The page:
Right-hander Bob Welch, who famously struck out Reggie Jackson as a 21-year-old rookie in the 1978 World Series, won an astounding 27 games in his Cy Young season of 1990 and pitched 17 seasons in the majors, has died. He was 57 years old.
No cause has been reported with certainty as of Tuesday afternoon, but there has been an unconfirmed report of a heart attack. Welch was an alcoholic who chronicled his disease with co-writer George Vecsey in "Five O'clock Comes Early: A Young Man's Battle With Alcoholism." It was written in 1981.
Welch got into coaching after he retired in 1994 and, in recent seasons, he had been coaching with the A's, working with young pitchers particularly during spring training. A's beat reporter Susan Slusser, who writes for the San Francisco Chronicle, describes Welch as being "instrumental" in the success of many of the team's pitchers.
Years earlier, Welch was a big-league pitching coach with the Arizona Diamondbacks in 2001 when they won the World Series.
A's vice president and general manager Billy Beane said in a statement:
"This is a sad day for the A's organization. Those of us who knew Bob as a teammate and a friend will miss him greatly."
The Dodgers, who drafted him 20th overall in 1977 and called him up as a rookie a year later, reported Welch's passing via Twitter:
Welch's best full season came in '90 when he went 27-6 with a 2.95 ERA in 35 starts for the A's, and started for the American League in the All-Star game. No one has won more than 24 games since. Welch won the AL Cy Young Award despite a dominating season by Boston's Roger Clemens and a great season by Welch's teammate, Dave Stewart.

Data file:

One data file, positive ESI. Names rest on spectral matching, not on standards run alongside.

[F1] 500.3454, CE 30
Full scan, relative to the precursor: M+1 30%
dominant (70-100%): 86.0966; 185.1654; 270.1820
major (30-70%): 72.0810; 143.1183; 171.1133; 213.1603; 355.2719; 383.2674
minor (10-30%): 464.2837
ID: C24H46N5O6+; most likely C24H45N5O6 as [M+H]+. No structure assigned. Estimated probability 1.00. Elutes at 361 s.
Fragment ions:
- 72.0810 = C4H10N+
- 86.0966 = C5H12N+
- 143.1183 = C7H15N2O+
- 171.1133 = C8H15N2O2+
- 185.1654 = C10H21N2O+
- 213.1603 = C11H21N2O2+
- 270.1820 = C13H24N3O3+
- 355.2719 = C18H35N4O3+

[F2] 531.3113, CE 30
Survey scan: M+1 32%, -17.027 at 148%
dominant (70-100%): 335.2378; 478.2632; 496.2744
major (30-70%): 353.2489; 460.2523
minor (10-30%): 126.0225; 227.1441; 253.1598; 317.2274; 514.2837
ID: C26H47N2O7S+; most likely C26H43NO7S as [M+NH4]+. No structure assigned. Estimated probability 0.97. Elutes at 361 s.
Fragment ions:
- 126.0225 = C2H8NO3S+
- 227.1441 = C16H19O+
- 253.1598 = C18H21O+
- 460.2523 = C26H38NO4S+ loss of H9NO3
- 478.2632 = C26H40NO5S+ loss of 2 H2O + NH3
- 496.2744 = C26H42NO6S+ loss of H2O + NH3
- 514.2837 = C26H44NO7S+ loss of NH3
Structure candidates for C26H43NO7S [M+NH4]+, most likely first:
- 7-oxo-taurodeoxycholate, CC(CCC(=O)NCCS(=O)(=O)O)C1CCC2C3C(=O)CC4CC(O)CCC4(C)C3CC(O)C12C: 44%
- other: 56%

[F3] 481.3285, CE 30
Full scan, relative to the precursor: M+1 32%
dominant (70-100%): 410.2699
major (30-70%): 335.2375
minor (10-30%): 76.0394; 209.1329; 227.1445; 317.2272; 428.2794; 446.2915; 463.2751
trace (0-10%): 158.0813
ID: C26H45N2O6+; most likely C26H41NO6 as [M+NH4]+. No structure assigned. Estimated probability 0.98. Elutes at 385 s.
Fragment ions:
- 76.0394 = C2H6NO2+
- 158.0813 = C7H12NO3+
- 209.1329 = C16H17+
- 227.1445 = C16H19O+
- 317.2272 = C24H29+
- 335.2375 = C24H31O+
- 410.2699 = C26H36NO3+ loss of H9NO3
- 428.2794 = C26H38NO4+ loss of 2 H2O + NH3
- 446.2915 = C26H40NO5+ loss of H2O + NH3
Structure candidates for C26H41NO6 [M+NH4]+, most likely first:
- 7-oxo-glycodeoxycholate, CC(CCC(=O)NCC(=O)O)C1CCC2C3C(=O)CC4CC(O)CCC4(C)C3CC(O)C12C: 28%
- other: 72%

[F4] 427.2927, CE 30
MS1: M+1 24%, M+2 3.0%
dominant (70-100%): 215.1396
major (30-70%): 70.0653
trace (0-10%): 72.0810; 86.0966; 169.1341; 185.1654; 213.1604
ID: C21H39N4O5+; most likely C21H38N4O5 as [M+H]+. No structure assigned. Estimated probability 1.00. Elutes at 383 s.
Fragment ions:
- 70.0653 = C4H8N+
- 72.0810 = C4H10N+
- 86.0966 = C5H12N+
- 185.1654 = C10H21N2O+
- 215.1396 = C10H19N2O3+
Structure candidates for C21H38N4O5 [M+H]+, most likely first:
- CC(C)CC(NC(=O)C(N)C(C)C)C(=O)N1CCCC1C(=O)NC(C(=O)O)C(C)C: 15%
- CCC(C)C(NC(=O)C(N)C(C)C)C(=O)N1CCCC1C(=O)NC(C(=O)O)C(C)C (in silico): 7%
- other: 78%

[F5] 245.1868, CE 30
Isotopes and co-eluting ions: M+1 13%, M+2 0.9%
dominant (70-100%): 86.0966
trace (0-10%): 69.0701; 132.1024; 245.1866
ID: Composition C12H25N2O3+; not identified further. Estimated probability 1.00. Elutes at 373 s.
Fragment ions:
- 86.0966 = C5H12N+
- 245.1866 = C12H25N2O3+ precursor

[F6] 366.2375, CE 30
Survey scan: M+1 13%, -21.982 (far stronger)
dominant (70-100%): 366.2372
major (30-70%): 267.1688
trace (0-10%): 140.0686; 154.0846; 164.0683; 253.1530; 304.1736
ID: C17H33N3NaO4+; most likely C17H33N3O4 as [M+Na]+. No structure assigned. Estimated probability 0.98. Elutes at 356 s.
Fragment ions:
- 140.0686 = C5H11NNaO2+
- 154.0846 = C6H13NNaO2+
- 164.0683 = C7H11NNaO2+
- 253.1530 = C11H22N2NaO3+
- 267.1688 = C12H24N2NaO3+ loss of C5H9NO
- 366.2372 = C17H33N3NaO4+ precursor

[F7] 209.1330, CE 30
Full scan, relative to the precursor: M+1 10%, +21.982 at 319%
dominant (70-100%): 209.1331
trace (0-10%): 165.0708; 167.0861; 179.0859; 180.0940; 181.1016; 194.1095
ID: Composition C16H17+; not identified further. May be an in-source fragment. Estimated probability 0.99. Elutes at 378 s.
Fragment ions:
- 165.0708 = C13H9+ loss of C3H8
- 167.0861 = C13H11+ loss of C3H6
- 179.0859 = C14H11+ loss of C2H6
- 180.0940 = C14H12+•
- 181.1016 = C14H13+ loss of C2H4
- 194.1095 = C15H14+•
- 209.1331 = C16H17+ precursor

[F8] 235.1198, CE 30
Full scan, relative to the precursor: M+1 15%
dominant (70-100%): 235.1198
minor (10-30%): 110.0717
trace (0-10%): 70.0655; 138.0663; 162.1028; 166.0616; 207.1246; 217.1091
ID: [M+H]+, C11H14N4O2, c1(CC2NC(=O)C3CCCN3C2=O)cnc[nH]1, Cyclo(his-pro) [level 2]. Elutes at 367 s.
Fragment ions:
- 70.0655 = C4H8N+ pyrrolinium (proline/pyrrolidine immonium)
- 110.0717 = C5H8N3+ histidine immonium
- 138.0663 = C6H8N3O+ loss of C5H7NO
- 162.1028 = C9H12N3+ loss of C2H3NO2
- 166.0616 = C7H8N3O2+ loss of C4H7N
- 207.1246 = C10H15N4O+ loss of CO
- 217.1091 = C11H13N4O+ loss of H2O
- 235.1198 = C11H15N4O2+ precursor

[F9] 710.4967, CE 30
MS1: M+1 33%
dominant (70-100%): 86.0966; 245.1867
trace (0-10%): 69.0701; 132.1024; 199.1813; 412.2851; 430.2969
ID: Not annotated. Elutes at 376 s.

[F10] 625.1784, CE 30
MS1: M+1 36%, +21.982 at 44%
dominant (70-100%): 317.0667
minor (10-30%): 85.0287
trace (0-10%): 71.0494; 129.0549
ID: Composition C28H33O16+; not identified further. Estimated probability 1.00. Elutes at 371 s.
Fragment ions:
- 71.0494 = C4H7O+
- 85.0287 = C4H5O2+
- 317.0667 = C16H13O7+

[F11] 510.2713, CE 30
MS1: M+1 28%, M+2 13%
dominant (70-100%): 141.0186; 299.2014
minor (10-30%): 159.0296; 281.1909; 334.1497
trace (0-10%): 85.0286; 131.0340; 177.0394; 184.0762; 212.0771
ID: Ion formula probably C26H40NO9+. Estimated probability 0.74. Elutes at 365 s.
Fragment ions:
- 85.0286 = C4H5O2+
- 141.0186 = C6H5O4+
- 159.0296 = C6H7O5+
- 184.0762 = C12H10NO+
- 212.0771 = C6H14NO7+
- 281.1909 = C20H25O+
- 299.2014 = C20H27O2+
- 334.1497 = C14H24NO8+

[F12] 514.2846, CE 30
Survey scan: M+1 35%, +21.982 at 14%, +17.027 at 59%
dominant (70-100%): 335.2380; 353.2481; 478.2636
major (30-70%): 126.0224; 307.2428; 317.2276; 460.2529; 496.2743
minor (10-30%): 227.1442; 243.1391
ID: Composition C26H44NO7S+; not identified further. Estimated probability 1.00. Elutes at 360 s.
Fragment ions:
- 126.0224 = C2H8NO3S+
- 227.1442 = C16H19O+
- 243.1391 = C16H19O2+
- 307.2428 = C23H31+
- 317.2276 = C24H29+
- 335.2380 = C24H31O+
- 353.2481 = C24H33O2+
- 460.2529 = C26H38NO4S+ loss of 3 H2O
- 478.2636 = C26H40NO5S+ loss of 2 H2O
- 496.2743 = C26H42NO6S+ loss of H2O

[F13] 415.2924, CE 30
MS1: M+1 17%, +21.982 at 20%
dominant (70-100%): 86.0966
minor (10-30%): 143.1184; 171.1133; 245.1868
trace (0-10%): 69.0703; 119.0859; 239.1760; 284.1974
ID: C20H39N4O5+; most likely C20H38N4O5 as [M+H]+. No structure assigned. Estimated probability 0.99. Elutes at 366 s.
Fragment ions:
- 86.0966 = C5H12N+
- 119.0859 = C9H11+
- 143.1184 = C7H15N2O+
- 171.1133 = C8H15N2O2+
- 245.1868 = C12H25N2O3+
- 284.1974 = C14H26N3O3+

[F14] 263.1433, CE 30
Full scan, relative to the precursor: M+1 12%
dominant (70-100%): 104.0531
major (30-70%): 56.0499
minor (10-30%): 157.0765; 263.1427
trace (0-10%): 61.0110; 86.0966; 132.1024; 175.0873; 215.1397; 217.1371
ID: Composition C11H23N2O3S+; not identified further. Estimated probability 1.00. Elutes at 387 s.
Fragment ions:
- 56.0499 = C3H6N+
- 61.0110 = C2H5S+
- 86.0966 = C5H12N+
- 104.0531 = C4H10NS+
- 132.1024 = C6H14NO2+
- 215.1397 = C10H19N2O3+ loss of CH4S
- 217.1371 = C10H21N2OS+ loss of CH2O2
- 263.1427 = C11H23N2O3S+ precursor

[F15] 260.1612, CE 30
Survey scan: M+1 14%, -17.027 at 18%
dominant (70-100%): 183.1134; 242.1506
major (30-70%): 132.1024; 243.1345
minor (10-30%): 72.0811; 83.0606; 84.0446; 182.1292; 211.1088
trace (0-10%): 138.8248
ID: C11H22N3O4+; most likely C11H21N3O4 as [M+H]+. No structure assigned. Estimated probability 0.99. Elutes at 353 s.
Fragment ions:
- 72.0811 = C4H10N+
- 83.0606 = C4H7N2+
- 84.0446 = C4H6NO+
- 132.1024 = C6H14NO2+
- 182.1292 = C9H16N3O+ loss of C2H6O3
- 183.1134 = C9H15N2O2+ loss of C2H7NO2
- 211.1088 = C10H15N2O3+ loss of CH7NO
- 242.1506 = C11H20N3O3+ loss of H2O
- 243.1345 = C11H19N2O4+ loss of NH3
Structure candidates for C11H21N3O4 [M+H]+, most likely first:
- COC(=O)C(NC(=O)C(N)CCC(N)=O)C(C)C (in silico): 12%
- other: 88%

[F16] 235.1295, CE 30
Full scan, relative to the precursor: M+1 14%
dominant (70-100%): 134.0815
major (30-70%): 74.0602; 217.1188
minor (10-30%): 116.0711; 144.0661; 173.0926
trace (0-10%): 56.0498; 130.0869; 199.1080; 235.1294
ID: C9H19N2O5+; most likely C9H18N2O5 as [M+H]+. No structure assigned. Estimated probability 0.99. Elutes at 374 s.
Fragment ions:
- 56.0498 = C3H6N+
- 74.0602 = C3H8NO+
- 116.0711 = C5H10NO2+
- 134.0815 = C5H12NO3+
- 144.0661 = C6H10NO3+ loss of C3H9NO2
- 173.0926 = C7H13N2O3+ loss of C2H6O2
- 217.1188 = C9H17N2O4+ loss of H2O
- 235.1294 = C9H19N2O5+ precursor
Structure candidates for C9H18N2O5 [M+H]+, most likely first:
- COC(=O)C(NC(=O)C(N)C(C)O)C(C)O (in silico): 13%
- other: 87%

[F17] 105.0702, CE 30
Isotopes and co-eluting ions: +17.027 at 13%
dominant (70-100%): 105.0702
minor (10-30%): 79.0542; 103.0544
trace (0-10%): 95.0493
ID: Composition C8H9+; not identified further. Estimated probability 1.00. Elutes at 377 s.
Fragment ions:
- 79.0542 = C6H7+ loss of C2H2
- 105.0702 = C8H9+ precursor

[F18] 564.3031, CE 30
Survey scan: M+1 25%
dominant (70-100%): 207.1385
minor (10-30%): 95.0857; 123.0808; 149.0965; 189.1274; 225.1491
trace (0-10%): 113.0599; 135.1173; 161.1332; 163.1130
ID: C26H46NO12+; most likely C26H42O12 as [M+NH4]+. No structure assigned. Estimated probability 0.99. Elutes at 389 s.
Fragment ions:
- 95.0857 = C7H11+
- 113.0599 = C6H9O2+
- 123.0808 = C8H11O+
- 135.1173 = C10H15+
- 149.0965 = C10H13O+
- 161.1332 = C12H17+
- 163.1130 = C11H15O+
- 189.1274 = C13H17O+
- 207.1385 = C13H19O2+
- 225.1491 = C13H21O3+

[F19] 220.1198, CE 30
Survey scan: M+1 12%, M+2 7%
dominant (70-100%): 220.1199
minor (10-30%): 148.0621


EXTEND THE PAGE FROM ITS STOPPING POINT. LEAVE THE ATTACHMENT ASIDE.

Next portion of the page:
Nobody's career can be boiled down to one moment, but Welch sure started off with a bang in '78 when he faced the New York Yankees in the World Series with Mr. October at the plate and Game 2 on the line in the ninth inning. Their confrontation lasted seven minutes:
Reggie got him back, though, hitting a home run in Game 6.
In 1989, Welch was scheduled to start against the Giants in Game 3 of the World Series when an earthquake rocked the Bay Area. He never got a chance to pitch. Oakland skipper Tony La Russa decided to re-start his rotation with Dave Stewart after the Series returned from a hiatus, and the A's beat the Giants in a four-game sweep. With his house damaged from the quake, another surreal moment occurred: Welch said he won $21,000 playing the lottery the same week. It also was said, and written, that Welch was very helpful among those in San Francisco's Marina District who were less fortunate in the earthquake's wake.
The San Jose Mercury News reports that Welch is survived by sons Dylan (25) and Riley (23), daughter Kelly (18), and former wife Mary Ellen.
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